Debbie Mucarsel-Powell, the former South Florida Democratic congresswoman running for Senate in the increasingly red Sunshine State, says GOP incumbent Rick Scott is losing support even within his party.
Mucarsel-Powell, who served one term in the House and was the first South America-born member of Congress, launched her challenge Tuesday and received a key endorsement from the Congressional Hispanic Caucus (CHC) campaign arm Friday.
“We need her leadership in the Senate to keep our children and communities safe, to defend Social Security and Medicare, and to protect women’s reproductive rights from the hands of extreme Republicans like Rick Scott,” said Rep. Linda Sánchez (D-Calif.), chairwoman of Bold PAC, the CHC’s campaign organization.
Any Democratic challenger against an incumbent Republican in Florida faces an uphill battle, but Mucarsel-Powell says that in the case of Scott, the climb is not so steep.
“Rick Scott is the least popular politician in Florida and in Washington, D.C. And look, he’s going to do everything in anything to attack me, because he wants to keep the power of that office. He has used that office to enrich himself,” she said.
The 2024 Senate calendar largely benefits Republicans, who have no truly vulnerable incumbents up for reelection, while Democrats are defending seats in states including Ohio and West Virginia.
According to the Cook Political Report, those two Democratic seats are toss-ups, and another five lean Democratic, while nine of 11 Republicans up for reelection are rated as “Solid R.”
The other two, Scott and Sen. Ted Cruz (Texas), are rated as “likely” winners.
Still, that slight window of opportunity has attracted 10 Democrats, including Mucarsel-Powell, into the primary to challenge Scott.
Scott’s campaign quickly reacted to Mucarsel-Powell’s announcement.
“We’d like to welcome yet another failed congressional candidate to the crowded Democrat primary. Former Congresswoman Mucarsel-Powell is a radical socialist who voted 100% of the time with Nancy Pelosi during her short tenure in Congress, which is why the voters of South Florida booted her out of office the first chance they got. Floridians already rejected her once and they will reject her again,” said Scott campaign communications director Priscilla Ivasco.
Mucarsel-Powell’s perspective is that the bespoke statement from a powerful incumbent is a sign.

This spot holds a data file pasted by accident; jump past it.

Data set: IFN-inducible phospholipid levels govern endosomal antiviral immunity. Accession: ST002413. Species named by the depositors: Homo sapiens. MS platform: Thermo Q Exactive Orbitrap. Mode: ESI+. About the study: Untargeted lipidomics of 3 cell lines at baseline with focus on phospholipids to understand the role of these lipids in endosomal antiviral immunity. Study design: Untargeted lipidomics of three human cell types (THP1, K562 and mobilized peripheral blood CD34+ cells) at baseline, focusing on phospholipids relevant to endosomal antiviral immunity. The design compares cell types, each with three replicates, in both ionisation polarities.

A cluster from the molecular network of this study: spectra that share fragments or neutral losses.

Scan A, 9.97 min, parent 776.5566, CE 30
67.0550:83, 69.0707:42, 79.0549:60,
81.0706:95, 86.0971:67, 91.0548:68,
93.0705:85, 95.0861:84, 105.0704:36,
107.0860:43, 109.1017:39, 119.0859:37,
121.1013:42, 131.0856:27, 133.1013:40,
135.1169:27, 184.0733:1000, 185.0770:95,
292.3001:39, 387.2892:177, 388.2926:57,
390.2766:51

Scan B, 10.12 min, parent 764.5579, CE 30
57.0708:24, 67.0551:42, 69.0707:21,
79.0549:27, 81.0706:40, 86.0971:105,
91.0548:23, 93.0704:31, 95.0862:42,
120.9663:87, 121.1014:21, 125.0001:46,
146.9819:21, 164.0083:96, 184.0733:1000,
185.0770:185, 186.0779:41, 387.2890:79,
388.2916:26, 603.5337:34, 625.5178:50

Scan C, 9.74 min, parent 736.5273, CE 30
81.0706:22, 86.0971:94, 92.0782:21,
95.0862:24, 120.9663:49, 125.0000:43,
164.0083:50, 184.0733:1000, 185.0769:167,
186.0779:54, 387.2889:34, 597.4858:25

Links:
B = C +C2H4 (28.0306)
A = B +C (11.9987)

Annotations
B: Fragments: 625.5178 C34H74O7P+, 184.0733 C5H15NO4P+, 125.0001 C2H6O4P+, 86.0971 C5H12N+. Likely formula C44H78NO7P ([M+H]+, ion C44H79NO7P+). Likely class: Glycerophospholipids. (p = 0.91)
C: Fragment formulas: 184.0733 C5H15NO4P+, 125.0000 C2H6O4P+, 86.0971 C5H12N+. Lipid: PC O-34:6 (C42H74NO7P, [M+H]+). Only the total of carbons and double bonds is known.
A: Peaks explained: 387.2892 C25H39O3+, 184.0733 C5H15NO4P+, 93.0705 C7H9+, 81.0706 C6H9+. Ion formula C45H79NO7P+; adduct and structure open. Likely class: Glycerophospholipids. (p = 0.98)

“The fact that they responded shows that they’re scared. Let’s start there. I’m very proud of my record; when I started running in 2018, I didn’t come from politics, I had worked at [Florida International University] for many years expanding access to health care,” she said.
She also touted her 2018 win over former Rep. Carlos Curbelo (R-Fla.), who had secured reelection in a finicky district notorious for flipping party allegiances.
Mucarsel-Powell lost reelection in 2020 to Rep. Carlos A. Giménez (R-Fla.), then-mayor of Miami-Dade County, in an election where Democrats lost their two-district foothold in the Miami area.
She said Scott is more vulnerable than public ratings would indicate, given his record in the Senate.
“I’ve been talking to Republicans and Democrats alike. He does nothing, nothing for the state. He does nothing for families here. He voted against every piece of bipartisan legislation that has come for a vote in Washington, D.C.,” said Mucarsell-Powell.
“And on top of that, let’s remember that Rick Scott voted to overturn the election. He has become such an extreme politician, and Americans are done with that. Floridians are done with extremism.”
Scott, who in January 2021 voted to reject Pennsylvania’s electors from the 2020 presidential election, has publicly butted heads with GOP Senate leadership. He unsuccessfully challenged Minority Leader Mitch McConnell (Ky.) to lead Senate Republicans and has engaged in a public feud against the powerful GOP chief.
Still, Scott has the upper hand as an incumbent who has won three statewide elections since his first gubernatorial run.
On Friday, the Latin Builders Association, a South Florida group that bills itself as “the largest Hispanic construction association in the United States,” endorsed his reelection bid.
And though GOP leadership is unlikely to go out of its way to support Scott, a failure to recapture control of the Senate would be seen as a massive loss for McConnell.
Still, Democrats see in Scott the closest thing to a vulnerable Senate Republican with few allies, and some are eager to strike.
“One of the things that I have learned and that I’ve realized and I think that Rick Scott completely lacks, is actually listening to the people that are living here in this state. I’ve been feeling that shift and I’ve been getting calls from Republicans, Democrats, independents, to please step up, to please go and represent them in D.C., because this man has done absolutely nothing, nothing for our state,” Mucarsel-Powell said.